This year hasn’t been an easy one for trade, with deals becoming defunct or upended, Brexit remaining an ongoing riddle and weather-related catastrophes disrupting global supply chains.
Apart from the stress these market forces may have induced, they’ve also served as a reminder that agility is in higher demand than ever before.
“Networks that had been relatively stable for years are now in flux,” Amber Road said in its Trade Trends Report, released in partnership with the American Association of Exporters and Importers. What’s needed now are supply chains built to brace against the key disruptions upsetting the space.
Like e-commerce, for one.
The state of the e-commerce shift
E-commerce—no matter how small it’s share of overall retail may still be—is drastically reshaping the retail landscape and has had a considerable hand in this year’s rampant store closures.
As of the end of August, 6,098 store closures have been announced, which marks a 182 percent increase over the 2,159 major store closures in 2016.
Payless has closed 700 stores, Sears and Kmart have closed 358, Bebe closed all of its nearly 180 stores, J.C. Penney closed 138 and Macy’s shuttered as many as 100 doors. And that’s just naming a few.
“The tidal wave of store closings that swept through the retail industry in 2016 tool down both old icons and newcomers alike,” the report noted. “While part of this was attributable to the global economic climate, a large portion of the impact came from e-commerce replacing traditional sales channels. Yet the wave of store closures that began in 2016 hasn’t crested just yet.”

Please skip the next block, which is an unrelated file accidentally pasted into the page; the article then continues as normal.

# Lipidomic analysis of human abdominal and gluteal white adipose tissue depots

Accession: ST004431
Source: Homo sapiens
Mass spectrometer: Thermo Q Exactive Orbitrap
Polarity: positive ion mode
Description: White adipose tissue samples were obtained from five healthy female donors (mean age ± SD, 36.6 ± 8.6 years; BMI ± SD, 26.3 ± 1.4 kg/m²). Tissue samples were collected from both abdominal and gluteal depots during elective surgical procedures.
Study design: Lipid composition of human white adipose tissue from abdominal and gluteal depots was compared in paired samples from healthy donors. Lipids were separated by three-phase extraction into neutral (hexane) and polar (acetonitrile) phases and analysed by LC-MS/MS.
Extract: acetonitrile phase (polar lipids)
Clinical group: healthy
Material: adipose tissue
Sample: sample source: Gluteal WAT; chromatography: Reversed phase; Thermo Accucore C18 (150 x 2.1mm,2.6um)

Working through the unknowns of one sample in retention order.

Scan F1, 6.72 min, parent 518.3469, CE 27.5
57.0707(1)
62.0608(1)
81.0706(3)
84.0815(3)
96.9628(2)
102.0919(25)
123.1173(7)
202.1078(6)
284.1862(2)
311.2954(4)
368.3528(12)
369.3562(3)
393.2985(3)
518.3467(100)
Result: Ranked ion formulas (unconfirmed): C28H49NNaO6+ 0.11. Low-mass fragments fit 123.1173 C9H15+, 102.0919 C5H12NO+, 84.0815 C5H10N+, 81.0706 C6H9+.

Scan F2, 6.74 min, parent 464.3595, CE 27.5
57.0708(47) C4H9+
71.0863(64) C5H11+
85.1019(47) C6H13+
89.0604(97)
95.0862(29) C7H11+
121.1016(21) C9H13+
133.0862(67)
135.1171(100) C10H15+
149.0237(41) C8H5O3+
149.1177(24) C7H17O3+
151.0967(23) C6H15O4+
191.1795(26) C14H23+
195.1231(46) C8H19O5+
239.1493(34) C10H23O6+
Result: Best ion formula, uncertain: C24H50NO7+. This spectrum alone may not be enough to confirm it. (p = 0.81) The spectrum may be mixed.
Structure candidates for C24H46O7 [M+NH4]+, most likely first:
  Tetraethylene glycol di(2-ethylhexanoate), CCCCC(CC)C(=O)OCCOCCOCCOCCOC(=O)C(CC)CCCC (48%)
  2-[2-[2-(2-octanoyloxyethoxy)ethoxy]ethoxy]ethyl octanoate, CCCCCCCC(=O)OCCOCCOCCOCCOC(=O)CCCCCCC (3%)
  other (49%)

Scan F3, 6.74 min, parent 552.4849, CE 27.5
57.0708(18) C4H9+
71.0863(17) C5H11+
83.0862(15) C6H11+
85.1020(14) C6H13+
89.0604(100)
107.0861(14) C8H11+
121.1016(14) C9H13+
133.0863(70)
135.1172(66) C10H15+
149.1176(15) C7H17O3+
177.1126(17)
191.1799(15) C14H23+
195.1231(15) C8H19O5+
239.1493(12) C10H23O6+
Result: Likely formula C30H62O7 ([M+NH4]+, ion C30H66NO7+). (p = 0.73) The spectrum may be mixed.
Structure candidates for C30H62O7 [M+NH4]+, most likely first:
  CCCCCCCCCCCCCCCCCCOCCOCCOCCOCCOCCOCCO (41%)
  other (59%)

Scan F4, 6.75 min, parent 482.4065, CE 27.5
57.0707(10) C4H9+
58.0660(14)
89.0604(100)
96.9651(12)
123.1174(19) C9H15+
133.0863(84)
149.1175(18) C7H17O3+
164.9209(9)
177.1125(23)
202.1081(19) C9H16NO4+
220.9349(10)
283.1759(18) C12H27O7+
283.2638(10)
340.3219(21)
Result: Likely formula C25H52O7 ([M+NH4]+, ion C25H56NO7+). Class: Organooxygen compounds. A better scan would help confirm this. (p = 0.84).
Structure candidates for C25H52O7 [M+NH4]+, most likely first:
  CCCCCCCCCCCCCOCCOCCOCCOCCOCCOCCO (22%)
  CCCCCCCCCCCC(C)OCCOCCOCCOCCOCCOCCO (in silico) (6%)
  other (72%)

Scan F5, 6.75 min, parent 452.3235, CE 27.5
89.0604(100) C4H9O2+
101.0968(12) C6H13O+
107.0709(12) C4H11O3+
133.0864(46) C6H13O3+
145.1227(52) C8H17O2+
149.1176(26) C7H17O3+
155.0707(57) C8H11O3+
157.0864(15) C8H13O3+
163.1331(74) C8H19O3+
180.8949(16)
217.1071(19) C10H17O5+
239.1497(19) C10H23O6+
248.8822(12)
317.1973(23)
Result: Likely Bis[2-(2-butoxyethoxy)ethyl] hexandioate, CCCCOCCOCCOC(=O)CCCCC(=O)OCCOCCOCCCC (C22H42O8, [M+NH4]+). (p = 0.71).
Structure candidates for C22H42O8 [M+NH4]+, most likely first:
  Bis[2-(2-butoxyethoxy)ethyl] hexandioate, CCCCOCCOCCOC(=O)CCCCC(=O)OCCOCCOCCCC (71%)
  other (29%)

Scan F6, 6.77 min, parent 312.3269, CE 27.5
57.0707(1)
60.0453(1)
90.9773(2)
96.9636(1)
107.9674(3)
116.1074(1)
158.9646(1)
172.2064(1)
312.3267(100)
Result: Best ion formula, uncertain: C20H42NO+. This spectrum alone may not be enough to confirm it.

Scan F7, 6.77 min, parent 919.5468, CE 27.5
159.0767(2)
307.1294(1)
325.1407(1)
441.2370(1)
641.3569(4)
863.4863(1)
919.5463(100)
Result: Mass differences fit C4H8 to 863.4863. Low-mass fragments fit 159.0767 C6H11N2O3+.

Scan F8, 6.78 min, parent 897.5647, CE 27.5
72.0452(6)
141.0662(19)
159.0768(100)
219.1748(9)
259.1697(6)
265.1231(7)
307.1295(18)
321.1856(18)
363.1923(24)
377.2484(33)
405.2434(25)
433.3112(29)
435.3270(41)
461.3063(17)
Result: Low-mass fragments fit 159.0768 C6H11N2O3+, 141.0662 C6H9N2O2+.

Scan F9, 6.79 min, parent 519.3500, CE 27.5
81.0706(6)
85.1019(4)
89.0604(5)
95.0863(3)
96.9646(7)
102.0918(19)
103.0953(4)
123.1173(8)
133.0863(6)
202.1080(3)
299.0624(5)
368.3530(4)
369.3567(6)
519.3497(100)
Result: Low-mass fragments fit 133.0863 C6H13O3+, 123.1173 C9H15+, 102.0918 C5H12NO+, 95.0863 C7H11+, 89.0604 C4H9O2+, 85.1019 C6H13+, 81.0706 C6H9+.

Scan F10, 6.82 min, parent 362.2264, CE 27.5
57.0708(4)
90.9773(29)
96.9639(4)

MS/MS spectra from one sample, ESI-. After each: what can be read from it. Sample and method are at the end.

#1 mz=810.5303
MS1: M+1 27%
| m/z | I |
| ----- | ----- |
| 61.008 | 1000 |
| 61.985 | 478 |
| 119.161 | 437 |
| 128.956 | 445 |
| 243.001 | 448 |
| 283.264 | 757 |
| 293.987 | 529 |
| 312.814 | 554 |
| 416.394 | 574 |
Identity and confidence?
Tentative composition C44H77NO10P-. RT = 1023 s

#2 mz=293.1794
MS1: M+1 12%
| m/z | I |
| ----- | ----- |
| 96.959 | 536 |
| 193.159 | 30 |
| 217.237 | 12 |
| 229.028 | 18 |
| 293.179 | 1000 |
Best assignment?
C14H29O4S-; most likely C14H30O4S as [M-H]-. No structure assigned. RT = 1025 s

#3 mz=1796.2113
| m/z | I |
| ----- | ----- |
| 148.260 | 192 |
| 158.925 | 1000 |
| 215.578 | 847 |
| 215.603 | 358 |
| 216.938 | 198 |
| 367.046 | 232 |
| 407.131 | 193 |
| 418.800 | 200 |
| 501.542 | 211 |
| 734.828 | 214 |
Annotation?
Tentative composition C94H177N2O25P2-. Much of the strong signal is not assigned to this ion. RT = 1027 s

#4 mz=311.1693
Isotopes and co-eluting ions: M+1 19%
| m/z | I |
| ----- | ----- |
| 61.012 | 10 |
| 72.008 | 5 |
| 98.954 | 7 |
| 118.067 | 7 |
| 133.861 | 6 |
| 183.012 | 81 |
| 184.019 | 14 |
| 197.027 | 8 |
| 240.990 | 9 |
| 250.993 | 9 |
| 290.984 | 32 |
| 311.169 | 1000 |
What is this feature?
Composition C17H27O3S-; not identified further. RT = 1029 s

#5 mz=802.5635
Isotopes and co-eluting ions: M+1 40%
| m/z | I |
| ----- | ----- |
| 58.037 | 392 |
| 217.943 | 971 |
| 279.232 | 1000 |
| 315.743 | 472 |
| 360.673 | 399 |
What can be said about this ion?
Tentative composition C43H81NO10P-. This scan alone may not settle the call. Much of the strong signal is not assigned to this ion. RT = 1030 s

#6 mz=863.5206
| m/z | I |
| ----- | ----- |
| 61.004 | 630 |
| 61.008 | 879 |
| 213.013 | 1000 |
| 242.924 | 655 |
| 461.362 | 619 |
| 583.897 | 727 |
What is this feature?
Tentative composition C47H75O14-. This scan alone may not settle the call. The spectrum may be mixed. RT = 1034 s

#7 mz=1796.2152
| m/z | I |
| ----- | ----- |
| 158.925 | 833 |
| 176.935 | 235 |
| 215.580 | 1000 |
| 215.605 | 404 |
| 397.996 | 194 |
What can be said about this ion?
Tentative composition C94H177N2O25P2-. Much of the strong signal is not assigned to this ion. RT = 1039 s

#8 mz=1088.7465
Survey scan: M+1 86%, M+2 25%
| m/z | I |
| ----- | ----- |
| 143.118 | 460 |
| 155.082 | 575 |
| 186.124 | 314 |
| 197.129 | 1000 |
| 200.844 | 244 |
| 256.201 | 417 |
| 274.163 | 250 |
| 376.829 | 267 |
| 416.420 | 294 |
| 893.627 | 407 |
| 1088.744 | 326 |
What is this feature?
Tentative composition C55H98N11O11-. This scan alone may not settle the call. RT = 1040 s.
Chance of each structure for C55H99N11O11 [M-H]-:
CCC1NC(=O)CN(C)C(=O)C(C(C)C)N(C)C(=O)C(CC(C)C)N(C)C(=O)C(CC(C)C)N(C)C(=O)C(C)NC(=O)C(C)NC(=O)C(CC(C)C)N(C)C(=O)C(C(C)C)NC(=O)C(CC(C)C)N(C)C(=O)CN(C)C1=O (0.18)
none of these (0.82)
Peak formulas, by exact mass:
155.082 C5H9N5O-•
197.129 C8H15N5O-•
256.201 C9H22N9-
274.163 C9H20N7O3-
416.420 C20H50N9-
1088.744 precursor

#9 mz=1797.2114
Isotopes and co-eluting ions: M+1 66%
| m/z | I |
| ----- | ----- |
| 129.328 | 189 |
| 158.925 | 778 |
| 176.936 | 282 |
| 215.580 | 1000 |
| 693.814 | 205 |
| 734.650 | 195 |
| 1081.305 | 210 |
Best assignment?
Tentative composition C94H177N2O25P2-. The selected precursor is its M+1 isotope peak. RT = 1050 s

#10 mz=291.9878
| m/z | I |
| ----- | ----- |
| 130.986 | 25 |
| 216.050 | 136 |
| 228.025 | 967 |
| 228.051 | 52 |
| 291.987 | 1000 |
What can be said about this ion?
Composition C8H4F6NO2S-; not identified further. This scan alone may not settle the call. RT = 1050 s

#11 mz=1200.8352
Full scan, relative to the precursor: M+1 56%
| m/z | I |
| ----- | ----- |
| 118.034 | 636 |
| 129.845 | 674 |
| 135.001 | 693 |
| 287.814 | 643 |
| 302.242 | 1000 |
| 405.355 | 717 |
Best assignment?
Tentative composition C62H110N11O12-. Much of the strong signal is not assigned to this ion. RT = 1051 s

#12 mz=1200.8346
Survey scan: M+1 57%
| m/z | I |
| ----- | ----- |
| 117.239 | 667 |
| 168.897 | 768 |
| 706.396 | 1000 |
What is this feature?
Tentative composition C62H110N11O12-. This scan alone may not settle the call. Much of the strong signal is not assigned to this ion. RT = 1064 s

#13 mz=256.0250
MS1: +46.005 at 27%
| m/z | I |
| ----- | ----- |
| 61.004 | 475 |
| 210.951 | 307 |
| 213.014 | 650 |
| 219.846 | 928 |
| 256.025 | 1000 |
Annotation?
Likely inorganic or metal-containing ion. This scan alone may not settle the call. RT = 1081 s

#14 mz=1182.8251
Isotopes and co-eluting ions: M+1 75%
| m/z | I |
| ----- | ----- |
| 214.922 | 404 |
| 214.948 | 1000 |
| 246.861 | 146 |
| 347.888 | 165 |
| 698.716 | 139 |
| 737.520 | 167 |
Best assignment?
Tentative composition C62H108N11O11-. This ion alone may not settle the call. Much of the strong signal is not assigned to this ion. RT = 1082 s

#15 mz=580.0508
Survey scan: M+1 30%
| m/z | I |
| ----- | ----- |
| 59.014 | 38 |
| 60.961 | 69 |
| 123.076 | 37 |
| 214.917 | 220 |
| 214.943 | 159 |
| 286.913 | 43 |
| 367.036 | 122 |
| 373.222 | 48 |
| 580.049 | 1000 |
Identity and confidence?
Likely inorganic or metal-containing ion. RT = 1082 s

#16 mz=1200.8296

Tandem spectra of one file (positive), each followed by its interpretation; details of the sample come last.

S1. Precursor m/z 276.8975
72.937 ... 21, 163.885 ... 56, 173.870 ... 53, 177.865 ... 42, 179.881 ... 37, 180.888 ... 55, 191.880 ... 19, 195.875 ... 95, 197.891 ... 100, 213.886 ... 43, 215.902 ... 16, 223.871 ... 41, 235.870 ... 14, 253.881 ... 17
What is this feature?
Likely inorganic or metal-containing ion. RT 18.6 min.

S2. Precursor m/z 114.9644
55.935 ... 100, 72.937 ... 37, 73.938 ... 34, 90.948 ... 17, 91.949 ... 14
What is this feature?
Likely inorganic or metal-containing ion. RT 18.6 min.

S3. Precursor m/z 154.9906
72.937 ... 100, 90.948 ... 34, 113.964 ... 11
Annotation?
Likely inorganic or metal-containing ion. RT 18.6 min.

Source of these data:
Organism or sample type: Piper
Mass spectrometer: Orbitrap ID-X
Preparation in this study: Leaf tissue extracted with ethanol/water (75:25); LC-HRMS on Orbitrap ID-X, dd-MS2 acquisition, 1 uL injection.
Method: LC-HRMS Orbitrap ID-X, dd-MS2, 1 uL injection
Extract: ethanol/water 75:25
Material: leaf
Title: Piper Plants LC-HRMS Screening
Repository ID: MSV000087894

The store closure problem seems to be largely the over-stored United States’ cross to bear, as store closures in the U.K. this year are down to 584, compared to 1,021 in 2016.
In line with all of these closures, however, consumer spending has been up.
“With traditional retail going down, that can only mean online shopping is going up. In response, companies are shifting their sights to e-commerce sales and fulfillment channels,” the Amber Road and AAEI report noted.
Sixty-nine percent of those surveyed for the report are currently using online sales channels, and more than half of those that aren’t have plans to do so. Fifty-six percent of the companies manage their online channel internally, while 12 percent have outsourced it to a third-party.
“That leaves a gap where disruption can sideline shipments,” according to the report.
Whether retailers are up to speed or not, consumers are already designating their dollars to e-tail.
Nearly 82 percent of consumers said they’d shop online channels this holiday, compared to 77 percent who said they’d shop in stores. Three-quarters of all holiday shoppers said they’d be buying on Amazon.
“Traditional retailers will be hard-pressed to lure consumers away from the mammoth online marketplace, so having a concrete plan to manage e-commerce sales is required to succeed,” the report noted. “With the increasing trend of preferring online shopping over brick and mortar most prevalent among Millennials and young families, the future of retail is looking more and more digital.”
The state of free trade agreements
Shakeups resulting from the U.S. withdrawal from the Trans-Pacific Partnership have forced some companies to rethink their sourcing strategies, and with a heightened need for greater speed to market, the sourcing map seems to shifting.